To be certified as a radio operator
After the sinking of the Titanic in 1912, safety of life at sea caused
administrations to take particular measures.
Following international accords, different rules and regulations were
accepted by several countries. It provided for certains ships, bearing in
mind its category ( cargo, passengers etc), tonnage and voyages (deep
seas, coastal etc.) to be mandatorily equipped with a radio station
comprising a complete set of specific apparatus and that a 24 hours radio
watch be maintained while at sea.
Certification of radio installations and operators was hence rendered
mandatory.The first certificate of competency in radio were for operators
in the maritime service.
Operators we to be holder of either a 1st or 2nd Class certificate
depending on the ships' tonnage and category,(deep sea or coastal voyages)
.Competency in sending and receiving morse code had to be proven at a
speed of 20 words per minute for plain text and 15 for 5
There always was a technical part on radiocommunication, knowledge of
the equipment, its installation and it use, its circuit and installation
schematics and on the use of the different apparatus.
All the rules and procedures had to be learned from a booklet published
by the British 'General Post Office' and called ' Handbook for wireless
In practice, it was called the
PMG and that publication, amended from time to time pursuant to the
International Conventions, was in use for at least 50 years.
The Officer in Charge of a passenger ship station needed a 1st Class
certificate which implied that he had more experience, had a faster code
and better knowledge.
All morse code radio operators in the commercial service were to hold a
2nd Class certificate at minimum.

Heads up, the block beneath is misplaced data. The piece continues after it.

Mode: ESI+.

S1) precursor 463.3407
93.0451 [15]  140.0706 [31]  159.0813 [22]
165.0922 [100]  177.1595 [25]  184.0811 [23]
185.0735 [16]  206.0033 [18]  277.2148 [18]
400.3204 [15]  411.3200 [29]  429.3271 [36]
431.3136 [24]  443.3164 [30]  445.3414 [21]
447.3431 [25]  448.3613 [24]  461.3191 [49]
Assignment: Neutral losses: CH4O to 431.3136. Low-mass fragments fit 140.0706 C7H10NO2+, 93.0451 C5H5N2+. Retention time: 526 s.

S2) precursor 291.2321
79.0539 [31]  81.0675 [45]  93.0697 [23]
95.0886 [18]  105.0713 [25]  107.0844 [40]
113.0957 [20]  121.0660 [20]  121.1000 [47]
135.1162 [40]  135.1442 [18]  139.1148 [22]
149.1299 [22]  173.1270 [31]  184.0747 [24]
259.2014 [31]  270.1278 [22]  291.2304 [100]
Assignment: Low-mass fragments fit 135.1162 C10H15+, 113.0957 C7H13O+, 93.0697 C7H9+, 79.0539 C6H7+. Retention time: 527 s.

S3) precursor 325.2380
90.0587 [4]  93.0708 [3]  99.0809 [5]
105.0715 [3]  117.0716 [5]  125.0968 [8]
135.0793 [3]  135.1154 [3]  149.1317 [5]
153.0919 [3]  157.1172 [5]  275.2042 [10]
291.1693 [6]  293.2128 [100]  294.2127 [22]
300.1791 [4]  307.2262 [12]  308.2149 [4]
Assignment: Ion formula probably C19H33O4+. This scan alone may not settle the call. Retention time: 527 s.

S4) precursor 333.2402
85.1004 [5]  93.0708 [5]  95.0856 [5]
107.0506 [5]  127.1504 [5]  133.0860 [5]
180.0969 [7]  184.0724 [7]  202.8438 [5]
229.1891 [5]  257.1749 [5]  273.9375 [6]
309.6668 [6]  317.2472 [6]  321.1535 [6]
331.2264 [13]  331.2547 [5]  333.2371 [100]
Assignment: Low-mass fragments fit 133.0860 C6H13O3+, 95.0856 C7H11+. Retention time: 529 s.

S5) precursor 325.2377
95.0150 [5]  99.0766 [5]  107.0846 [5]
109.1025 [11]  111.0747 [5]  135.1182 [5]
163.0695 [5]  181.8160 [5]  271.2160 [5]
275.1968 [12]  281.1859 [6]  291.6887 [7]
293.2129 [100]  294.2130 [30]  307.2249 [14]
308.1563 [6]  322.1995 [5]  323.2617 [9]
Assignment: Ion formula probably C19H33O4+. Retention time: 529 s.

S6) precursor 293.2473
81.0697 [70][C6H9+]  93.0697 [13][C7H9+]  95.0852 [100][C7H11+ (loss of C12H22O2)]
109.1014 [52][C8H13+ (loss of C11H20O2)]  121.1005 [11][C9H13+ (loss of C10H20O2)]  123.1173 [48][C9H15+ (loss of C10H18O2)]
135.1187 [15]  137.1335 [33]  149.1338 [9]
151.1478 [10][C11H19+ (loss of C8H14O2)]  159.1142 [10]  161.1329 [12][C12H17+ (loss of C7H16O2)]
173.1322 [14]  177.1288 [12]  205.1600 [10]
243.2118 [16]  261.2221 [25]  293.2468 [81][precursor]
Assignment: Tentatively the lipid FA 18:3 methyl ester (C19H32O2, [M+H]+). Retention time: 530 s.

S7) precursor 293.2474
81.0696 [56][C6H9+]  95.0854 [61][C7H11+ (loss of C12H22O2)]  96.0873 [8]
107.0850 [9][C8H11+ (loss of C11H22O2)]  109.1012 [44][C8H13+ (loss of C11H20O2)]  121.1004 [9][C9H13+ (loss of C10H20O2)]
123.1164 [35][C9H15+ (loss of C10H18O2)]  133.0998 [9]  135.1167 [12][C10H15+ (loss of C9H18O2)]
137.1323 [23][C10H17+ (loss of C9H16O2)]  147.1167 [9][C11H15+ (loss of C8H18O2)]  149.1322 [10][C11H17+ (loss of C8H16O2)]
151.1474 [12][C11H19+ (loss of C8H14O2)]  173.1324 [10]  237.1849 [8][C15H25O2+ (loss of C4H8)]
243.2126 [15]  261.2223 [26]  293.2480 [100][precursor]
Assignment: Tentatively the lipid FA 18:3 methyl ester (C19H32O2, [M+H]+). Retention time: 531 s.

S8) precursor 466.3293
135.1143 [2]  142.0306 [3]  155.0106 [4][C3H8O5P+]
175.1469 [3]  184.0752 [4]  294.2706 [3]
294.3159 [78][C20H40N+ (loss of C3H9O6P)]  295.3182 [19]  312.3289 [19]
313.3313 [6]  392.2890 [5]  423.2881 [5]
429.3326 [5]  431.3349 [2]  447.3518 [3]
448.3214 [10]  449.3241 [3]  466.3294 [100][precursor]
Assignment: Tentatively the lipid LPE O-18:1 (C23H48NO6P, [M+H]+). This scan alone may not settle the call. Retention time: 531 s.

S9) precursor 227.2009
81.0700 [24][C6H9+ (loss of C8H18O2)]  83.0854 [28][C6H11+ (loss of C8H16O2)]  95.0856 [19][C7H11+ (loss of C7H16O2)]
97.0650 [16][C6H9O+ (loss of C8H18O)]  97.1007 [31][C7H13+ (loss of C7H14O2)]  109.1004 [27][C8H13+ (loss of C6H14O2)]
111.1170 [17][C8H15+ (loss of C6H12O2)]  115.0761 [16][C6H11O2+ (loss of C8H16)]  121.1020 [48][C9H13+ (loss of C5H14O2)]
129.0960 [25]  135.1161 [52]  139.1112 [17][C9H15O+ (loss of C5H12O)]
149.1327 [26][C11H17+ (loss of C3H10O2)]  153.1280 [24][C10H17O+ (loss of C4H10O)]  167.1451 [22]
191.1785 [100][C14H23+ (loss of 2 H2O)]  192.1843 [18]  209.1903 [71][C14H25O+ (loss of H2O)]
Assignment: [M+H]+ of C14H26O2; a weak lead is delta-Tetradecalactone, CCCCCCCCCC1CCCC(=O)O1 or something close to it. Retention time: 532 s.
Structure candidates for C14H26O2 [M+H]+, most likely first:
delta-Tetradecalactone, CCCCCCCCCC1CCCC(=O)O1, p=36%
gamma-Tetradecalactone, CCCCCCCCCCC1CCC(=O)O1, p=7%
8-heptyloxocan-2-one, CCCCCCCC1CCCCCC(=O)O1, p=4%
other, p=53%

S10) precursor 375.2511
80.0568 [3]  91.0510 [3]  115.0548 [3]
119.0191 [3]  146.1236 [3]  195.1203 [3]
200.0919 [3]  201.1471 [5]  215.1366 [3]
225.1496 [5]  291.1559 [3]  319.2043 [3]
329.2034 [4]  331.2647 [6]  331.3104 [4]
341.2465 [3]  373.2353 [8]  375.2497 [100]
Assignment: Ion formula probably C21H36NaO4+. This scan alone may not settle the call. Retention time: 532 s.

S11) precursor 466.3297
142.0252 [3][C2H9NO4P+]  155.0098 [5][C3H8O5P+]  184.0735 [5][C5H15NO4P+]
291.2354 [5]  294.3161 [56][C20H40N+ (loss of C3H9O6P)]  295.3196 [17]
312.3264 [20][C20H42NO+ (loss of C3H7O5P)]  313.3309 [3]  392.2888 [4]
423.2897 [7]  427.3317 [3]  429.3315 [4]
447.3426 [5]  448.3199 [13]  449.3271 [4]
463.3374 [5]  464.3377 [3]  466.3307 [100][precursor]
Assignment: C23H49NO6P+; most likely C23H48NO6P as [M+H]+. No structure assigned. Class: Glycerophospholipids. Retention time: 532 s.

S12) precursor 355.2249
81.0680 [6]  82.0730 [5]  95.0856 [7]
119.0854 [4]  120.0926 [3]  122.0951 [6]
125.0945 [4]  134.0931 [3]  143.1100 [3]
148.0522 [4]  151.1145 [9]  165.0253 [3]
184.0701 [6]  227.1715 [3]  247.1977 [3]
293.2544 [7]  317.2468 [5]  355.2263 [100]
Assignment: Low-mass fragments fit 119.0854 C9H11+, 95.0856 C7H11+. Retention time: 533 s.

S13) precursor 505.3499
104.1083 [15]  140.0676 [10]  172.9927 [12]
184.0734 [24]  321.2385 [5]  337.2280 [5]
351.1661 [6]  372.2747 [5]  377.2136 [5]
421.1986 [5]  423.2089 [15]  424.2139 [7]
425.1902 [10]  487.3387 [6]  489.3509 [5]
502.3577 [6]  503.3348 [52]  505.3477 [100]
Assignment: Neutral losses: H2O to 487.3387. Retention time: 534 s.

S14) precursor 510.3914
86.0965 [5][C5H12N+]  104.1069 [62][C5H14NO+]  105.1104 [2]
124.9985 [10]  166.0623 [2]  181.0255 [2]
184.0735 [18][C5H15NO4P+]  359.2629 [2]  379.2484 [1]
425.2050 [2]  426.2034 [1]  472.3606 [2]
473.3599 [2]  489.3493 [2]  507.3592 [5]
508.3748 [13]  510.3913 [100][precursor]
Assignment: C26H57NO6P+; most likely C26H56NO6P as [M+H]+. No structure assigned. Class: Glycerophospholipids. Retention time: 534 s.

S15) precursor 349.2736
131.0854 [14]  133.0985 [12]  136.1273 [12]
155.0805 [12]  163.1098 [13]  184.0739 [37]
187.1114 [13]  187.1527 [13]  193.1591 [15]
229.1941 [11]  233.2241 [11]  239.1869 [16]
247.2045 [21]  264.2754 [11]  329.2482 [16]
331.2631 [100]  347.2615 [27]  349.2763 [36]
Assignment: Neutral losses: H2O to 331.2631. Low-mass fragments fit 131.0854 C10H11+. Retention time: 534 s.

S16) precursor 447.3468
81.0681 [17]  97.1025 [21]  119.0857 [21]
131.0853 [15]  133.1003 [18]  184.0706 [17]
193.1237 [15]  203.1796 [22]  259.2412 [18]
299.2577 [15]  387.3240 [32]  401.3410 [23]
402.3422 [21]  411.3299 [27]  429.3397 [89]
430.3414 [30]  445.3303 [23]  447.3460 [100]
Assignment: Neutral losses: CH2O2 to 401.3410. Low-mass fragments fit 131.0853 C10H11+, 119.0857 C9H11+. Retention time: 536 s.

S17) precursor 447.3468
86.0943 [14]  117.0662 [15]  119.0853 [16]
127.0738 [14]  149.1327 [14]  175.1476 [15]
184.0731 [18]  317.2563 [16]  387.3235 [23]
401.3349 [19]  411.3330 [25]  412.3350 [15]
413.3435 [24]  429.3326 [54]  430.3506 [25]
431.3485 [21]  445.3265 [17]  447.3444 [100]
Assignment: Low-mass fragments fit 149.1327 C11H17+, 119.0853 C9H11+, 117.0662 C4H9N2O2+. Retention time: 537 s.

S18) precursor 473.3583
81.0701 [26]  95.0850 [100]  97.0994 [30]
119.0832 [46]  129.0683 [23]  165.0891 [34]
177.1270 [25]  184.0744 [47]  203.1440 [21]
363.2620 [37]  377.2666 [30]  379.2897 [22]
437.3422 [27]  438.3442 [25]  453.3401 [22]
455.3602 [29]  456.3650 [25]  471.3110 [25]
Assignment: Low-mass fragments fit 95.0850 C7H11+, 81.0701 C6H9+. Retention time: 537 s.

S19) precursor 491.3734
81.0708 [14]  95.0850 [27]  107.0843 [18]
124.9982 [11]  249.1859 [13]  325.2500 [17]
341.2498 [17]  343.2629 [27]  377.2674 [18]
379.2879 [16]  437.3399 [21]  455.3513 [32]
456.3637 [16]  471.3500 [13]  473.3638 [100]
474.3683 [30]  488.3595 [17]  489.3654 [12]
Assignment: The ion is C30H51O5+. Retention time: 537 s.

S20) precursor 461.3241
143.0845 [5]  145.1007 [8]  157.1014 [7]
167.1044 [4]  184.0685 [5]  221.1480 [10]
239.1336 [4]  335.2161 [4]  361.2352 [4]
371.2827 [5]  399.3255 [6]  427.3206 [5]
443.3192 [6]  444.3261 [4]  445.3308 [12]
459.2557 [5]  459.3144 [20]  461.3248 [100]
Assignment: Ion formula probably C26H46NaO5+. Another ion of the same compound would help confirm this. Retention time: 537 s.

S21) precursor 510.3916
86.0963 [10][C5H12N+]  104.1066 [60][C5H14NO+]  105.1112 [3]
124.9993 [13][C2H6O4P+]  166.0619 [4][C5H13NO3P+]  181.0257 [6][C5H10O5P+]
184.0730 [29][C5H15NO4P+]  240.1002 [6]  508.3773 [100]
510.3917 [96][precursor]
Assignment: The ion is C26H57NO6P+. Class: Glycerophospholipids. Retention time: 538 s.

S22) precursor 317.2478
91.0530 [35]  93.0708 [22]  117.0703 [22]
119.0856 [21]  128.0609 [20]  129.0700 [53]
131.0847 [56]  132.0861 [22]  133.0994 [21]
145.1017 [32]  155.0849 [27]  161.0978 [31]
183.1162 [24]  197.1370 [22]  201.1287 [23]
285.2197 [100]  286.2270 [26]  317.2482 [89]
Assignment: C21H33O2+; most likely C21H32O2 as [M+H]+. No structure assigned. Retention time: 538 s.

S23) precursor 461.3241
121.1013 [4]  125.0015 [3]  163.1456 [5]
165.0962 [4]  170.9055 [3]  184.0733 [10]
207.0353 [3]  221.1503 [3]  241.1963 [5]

Instructions to radio inspectors were given by the Director of the
Radio Branch, C.P.Edwards and such instructions were found, dating back to
1927. It concerned the examination pertaining to Direction finding which
was to be given to candidates wanting their 2nd Class certificate to be
Old equipment descriptions., photographs of some of them and an example
of an examination sheet used to test candidates on equipment
interconnections of a typical installation.
Further, candidates were tested on work procedures, rules and
regulations, radio telegram format, special cases, word count to establish
the fees for message handling, Q code and other work procedures for a
wireless telegraphy ship station.
The technician in charge of a broadcasting transmitter was, for a good
number of years, also to hold a radio operator certificate.
When radio-telephony came in use, the ned for competent operators followed; international and canadian regulations rapidly made it so that a certificate was mandatory for the maritime, the aeronautical and the land services.
Numerous Guides and Circulars were published by the Department over the
To operate a radio amateur station, one needed also to be certified.
Morse code and some knowledge of the radio techniques and of the
regulations were part of the test.
There was two certificates, the Amateur certificate , code 10 words per
minutes and the Advanced, code 15 words per minute with a more involved
That certificate permitted the holder to use higher power and
frequencies.Some candidates have described their experience attending the
examination, here is one:
( Michael C's memories )
Today, with better and different equipment, the rules were changed. With satellite communications available on-board ships, the requirement for a 'spark' has been set aside ...
For more efficiency, the Department has also decided to identify and mandate qualified personnel for the the examination of candidates for radio amateur and radio telephone operators certificates.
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